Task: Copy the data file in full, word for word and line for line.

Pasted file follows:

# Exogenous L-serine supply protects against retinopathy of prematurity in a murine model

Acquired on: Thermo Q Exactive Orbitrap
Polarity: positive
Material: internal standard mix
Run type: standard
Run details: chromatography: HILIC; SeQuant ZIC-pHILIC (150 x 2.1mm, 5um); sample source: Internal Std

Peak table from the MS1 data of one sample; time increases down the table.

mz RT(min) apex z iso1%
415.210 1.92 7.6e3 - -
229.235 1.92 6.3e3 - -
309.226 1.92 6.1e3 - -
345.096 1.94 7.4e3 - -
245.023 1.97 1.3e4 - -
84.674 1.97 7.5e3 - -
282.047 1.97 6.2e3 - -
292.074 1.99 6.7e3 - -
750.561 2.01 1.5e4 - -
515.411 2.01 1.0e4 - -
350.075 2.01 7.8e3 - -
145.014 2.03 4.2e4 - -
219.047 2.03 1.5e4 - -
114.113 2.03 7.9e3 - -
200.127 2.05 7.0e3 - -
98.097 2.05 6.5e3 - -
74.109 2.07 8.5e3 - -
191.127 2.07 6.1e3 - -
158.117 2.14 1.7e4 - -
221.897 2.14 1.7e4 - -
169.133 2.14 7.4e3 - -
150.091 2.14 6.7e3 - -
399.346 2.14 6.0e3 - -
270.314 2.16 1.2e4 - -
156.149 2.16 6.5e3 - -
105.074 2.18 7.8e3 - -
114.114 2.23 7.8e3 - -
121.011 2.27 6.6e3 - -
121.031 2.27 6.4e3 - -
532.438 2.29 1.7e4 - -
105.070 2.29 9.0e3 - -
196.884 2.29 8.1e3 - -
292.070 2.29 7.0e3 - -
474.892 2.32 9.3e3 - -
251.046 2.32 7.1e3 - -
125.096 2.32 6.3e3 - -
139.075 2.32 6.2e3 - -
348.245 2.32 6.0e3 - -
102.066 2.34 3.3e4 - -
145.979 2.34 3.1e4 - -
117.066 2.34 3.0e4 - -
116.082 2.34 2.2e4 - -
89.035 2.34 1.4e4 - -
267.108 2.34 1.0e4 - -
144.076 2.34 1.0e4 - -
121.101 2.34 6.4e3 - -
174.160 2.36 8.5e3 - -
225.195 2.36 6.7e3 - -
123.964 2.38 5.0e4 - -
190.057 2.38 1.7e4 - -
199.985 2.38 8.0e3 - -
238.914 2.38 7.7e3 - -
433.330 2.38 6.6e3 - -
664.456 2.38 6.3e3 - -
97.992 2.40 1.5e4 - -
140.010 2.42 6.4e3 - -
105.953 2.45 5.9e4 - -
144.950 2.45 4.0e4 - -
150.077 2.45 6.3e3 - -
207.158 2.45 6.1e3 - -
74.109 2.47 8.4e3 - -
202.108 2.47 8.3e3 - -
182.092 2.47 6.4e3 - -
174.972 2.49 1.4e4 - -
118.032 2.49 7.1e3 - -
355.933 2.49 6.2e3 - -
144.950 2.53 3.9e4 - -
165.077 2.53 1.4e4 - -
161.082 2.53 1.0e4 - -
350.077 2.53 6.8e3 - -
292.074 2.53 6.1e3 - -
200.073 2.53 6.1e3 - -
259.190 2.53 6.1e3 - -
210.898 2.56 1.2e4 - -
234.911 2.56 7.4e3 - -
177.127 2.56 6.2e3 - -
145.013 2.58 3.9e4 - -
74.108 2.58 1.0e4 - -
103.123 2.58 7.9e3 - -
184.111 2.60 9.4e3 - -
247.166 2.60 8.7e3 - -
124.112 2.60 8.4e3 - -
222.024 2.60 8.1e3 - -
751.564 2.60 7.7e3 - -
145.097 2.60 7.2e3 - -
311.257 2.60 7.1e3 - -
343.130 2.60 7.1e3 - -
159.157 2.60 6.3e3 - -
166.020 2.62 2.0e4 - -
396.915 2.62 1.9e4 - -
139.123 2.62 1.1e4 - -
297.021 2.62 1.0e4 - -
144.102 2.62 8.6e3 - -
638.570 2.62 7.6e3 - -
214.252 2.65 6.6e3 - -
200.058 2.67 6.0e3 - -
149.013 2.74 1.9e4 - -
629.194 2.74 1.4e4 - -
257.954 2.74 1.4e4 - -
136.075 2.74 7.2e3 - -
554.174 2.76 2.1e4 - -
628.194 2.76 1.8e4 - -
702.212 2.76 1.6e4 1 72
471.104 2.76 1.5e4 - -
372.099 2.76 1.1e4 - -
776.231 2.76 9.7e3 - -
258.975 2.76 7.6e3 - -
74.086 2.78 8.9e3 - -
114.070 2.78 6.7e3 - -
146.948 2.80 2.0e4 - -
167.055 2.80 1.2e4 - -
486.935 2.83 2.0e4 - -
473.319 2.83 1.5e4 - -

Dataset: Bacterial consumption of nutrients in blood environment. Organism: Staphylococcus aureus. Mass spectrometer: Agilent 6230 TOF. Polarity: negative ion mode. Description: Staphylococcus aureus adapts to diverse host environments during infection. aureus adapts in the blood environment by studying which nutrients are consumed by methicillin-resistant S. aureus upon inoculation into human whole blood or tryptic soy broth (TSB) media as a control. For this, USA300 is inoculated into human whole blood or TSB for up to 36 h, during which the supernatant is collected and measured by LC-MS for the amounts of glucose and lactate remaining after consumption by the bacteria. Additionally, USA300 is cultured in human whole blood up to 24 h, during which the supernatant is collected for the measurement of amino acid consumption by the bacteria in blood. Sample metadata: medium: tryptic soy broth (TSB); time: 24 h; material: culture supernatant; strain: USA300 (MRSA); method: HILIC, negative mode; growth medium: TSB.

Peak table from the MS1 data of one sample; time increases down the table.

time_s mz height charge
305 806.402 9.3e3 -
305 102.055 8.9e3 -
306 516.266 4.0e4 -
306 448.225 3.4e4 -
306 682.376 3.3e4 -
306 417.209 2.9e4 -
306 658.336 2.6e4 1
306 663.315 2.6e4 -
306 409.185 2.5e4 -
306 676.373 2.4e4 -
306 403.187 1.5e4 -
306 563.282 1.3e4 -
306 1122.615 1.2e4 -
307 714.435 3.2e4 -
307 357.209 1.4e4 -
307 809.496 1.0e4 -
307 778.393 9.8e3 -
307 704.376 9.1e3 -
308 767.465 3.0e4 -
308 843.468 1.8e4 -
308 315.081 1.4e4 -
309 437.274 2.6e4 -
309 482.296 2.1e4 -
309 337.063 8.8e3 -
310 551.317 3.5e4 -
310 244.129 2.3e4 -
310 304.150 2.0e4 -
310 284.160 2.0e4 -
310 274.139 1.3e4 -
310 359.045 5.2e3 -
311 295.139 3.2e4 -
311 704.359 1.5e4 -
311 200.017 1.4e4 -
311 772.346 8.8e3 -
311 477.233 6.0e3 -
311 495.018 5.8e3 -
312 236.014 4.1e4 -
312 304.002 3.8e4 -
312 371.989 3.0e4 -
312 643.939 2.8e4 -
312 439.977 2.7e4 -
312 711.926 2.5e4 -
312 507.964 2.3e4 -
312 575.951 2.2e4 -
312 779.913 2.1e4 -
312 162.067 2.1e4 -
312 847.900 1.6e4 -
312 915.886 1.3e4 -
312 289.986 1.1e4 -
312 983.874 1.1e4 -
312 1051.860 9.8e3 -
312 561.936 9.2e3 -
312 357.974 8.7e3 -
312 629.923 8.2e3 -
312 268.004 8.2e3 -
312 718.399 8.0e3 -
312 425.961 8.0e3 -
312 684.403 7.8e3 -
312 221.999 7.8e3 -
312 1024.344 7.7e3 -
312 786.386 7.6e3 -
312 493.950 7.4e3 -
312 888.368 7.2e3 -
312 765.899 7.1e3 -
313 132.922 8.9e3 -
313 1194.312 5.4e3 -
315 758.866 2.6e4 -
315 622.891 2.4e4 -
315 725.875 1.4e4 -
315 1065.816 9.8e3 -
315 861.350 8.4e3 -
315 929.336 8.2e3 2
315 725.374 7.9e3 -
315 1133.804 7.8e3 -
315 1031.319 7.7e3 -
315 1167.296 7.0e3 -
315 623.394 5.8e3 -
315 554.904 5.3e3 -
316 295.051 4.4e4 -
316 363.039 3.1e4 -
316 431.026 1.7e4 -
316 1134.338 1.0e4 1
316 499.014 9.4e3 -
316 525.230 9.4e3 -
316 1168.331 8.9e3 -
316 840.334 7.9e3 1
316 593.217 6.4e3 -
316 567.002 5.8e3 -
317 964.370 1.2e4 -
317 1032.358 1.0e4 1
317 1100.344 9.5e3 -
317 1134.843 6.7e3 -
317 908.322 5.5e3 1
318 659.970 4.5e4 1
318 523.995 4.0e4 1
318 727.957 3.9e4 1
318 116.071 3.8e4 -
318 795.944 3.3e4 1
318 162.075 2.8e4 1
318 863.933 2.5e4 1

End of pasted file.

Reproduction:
# Exogenous L-serine supply protects against retinopathy of prematurity in a murine model

Acquired on: Thermo Q Exactive Orbitrap
Polarity: positive
Material: internal standard mix
Run type: standard
Run details: chromatography: HILIC; SeQuant ZIC-pHILIC (150 x 2.1mm, 5um); sample source: Internal Std

Peak table from the MS1 data of one sample; time increases down the table.

mz RT(min) apex z iso1%
415.210 1.92 7.6e3 - -
229.235 1.92 6.3e3 - -
309.226 1.92 6.1e3 - -
345.096 1.94 7.4e3 - -
245.023 1.97 1.3e4 - -
84.674 1.97 7.5e3 - -
282.047 1.97 6.2e3 - -
292.074 1.99 6.7e3 - -
750.561 2.01 1.5e4 - -
515.411 2.01 1.0e4 - -
350.075 2.01 7.8e3 - -
145.014 2.03 4.2e4 - -
219.047 2.03 1.5e4 - -
114.113 2.03 7.9e3 - -
200.127 2.05 7.0e3 - -
98.097 2.05 6.5e3 - -
74.109 2.07 8.5e3 - -
191.127 2.07 6.1e3 - -
158.117 2.14 1.7e4 - -
221.897 2.14 1.7e4 - -
169.133 2.14 7.4e3 - -
150.091 2.14 6.7e3 - -
399.346 2.14 6.0e3 - -
270.314 2.16 1.2e4 - -
156.149 2.16 6.5e3 - -
105.074 2.18 7.8e3 - -
114.114 2.23 7.8e3 - -
121.011 2.27 6.6e3 - -
121.031 2.27 6.4e3 - -
532.438 2.29 1.7e4 - -
105.070 2.29 9.0e3 - -
196.884 2.29 8.1e3 - -
292.070 2.29 7.0e3 - -
474.892 2.32 9.3e3 - -
251.046 2.32 7.1e3 - -
125.096 2.32 6.3e3 - -
139.075 2.32 6.2e3 - -
348.245 2.32 6.0e3 - -
102.066 2.34 3.3e4 - -
145.979 2.34 3.1e4 - -
117.066 2.34 3.0e4 - -
116.082 2.34 2.2e4 - -
89.035 2.34 1.4e4 - -
267.108 2.34 1.0e4 - -
144.076 2.34 1.0e4 - -
121.101 2.34 6.4e3 - -
174.160 2.36 8.5e3 - -
225.195 2.36 6.7e3 - -
123.964 2.38 5.0e4 - -
190.057 2.38 1.7e4 - -
199.985 2.38 8.0e3 - -
238.914 2.38 7.7e3 - -
433.330 2.38 6.6e3 - -
664.456 2.38 6.3e3 - -
97.992 2.40 1.5e4 - -
140.010 2.42 6.4e3 - -
105.953 2.45 5.9e4 - -
144.950 2.45 4.0e4 - -
150.077 2.45 6.3e3 - -
207.158 2.45 6.1e3 - -
74.109 2.47 8.4e3 - -
202.108 2.47 8.3e3 - -
182.092 2.47 6.4e3 - -
174.972 2.49 1.4e4 - -
118.032 2.49 7.1e3 - -
355.933 2.49 6.2e3 - -
144.950 2.53 3.9e4 - -
165.077 2.53 1.4e4 - -
161.082 2.53 1.0e4 - -
350.077 2.53 6.8e3 - -
292.074 2.53 6.1e3 - -
200.073 2.53 6.1e3 - -
259.190 2.53 6.1e3 - -
210.898 2.56 1.2e4 - -
234.911 2.56 7.4e3 - -
177.127 2.56 6.2e3 - -
145.013 2.58 3.9e4 - -
74.108 2.58 1.0e4 - -
103.123 2.58 7.9e3 - -
184.111 2.60 9.4e3 - -
247.166 2.60 8.7e3 - -
124.112 2.60 8.4e3 - -
222.024 2.60 8.1e3 - -
751.564 2.60 7.7e3 - -
145.097 2.60 7.2e3 - -
311.257 2.60 7.1e3 - -
343.130 2.60 7.1e3 - -
159.157 2.60 6.3e3 - -
166.020 2.62 2.0e4 - -
396.915 2.62 1.9e4 - -
139.123 2.62 1.1e4 - -
297.021 2.62 1.0e4 - -
144.102 2.62 8.6e3 - -
638.570 2.62 7.6e3 - -
214.252 2.65 6.6e3 - -
200.058 2.67 6.0e3 - -
149.013 2.74 1.9e4 - -
629.194 2.74 1.4e4 - -
257.954 2.74 1.4e4 - -
136.075 2.74 7.2e3 - -
554.174 2.76 2.1e4 - -
628.194 2.76 1.8e4 - -
702.212 2.76 1.6e4 1 72
471.104 2.76 1.5e4 - -
372.099 2.76 1.1e4 - -
776.231 2.76 9.7e3 - -
258.975 2.76 7.6e3 - -
74.086 2.78 8.9e3 - -
114.070 2.78 6.7e3 - -
146.948 2.80 2.0e4 - -
167.055 2.80 1.2e4 - -
486.935 2.83 2.0e4 - -
473.319 2.83 1.5e4 - -

Dataset: Bacterial consumption of nutrients in blood environment. Organism: Staphylococcus aureus. Mass spectrometer: Agilent 6230 TOF. Polarity: negative ion mode. Description: Staphylococcus aureus adapts to diverse host environments during infection. aureus adapts in the blood environment by studying which nutrients are consumed by methicillin-resistant S. aureus upon inoculation into human whole blood or tryptic soy broth (TSB) media as a control. For this, USA300 is inoculated into human whole blood or TSB for up to 36 h, during which the supernatant is collected and measured by LC-MS for the amounts of glucose and lactate remaining after consumption by the bacteria. Additionally, USA300 is cultured in human whole blood up to 24 h, during which the supernatant is collected for the measurement of amino acid consumption by the bacteria in blood. Sample metadata: medium: tryptic soy broth (TSB); time: 24 h; material: culture supernatant; strain: USA300 (MRSA); method: HILIC, negative mode; growth medium: TSB.

Peak table from the MS1 data of one sample; time increases down the table.

time_s mz height charge
305 806.402 9.3e3 -
305 102.055 8.9e3 -
306 516.266 4.0e4 -
306 448.225 3.4e4 -
306 682.376 3.3e4 -
306 417.209 2.9e4 -
306 658.336 2.6e4 1
306 663.315 2.6e4 -
306 409.185 2.5e4 -
306 676.373 2.4e4 -
306 403.187 1.5e4 -
306 563.282 1.3e4 -
306 1122.615 1.2e4 -
307 714.435 3.2e4 -
307 357.209 1.4e4 -
307 809.496 1.0e4 -
307 778.393 9.8e3 -
307 704.376 9.1e3 -
308 767.465 3.0e4 -
308 843.468 1.8e4 -
308 315.081 1.4e4 -
309 437.274 2.6e4 -
309 482.296 2.1e4 -
309 337.063 8.8e3 -
310 551.317 3.5e4 -
310 244.129 2.3e4 -
310 304.150 2.0e4 -
310 284.160 2.0e4 -
310 274.139 1.3e4 -
310 359.045 5.2e3 -
311 295.139 3.2e4 -
311 704.359 1.5e4 -
311 200.017 1.4e4 -
311 772.346 8.8e3 -
311 477.233 6.0e3 -
311 495.018 5.8e3 -
312 236.014 4.1e4 -
312 304.002 3.8e4 -
312 371.989 3.0e4 -
312 643.939 2.8e4 -
312 439.977 2.7e4 -
312 711.926 2.5e4 -
312 507.964 2.3e4 -
312 575.951 2.2e4 -
312 779.913 2.1e4 -
312 162.067 2.1e4 -
312 847.900 1.6e4 -
312 915.886 1.3e4 -
312 289.986 1.1e4 -
312 983.874 1.1e4 -
312 1051.860 9.8e3 -
312 561.936 9.2e3 -
312 357.974 8.7e3 -
312 629.923 8.2e3 -
312 268.004 8.2e3 -
312 718.399 8.0e3 -
312 425.961 8.0e3 -
312 684.403 7.8e3 -
312 221.999 7.8e3 -
312 1024.344 7.7e3 -
312 786.386 7.6e3 -
312 493.950 7.4e3 -
312 888.368 7.2e3 -
312 765.899 7.1e3 -
313 132.922 8.9e3 -
313 1194.312 5.4e3 -
315 758.866 2.6e4 -
315 622.891 2.4e4 -
315 725.875 1.4e4 -
315 1065.816 9.8e3 -
315 861.350 8.4e3 -
315 929.336 8.2e3 2
315 725.374 7.9e3 -
315 1133.804 7.8e3 -
315 1031.319 7.7e3 -
315 1167.296 7.0e3 -
315 623.394 5.8e3 -
315 554.904 5.3e3 -
316 295.051 4.4e4 -
316 363.039 3.1e4 -
316 431.026 1.7e4 -
316 1134.338 1.0e4 1
316 499.014 9.4e3 -
316 525.230 9.4e3 -
316 1168.331 8.9e3 -
316 840.334 7.9e3 1
316 593.217 6.4e3 -
316 567.002 5.8e3 -
317 964.370 1.2e4 -
317 1032.358 1.0e4 1
317 1100.344 9.5e3 -
317 1134.843 6.7e3 -
317 908.322 5.5e3 1
318 659.970 4.5e4 1
318 523.995 4.0e4 1
318 727.957 3.9e4 1
318 116.071 3.8e4 -
318 795.944 3.3e4 1
318 162.075 2.8e4 1
318 863.933 2.5e4 1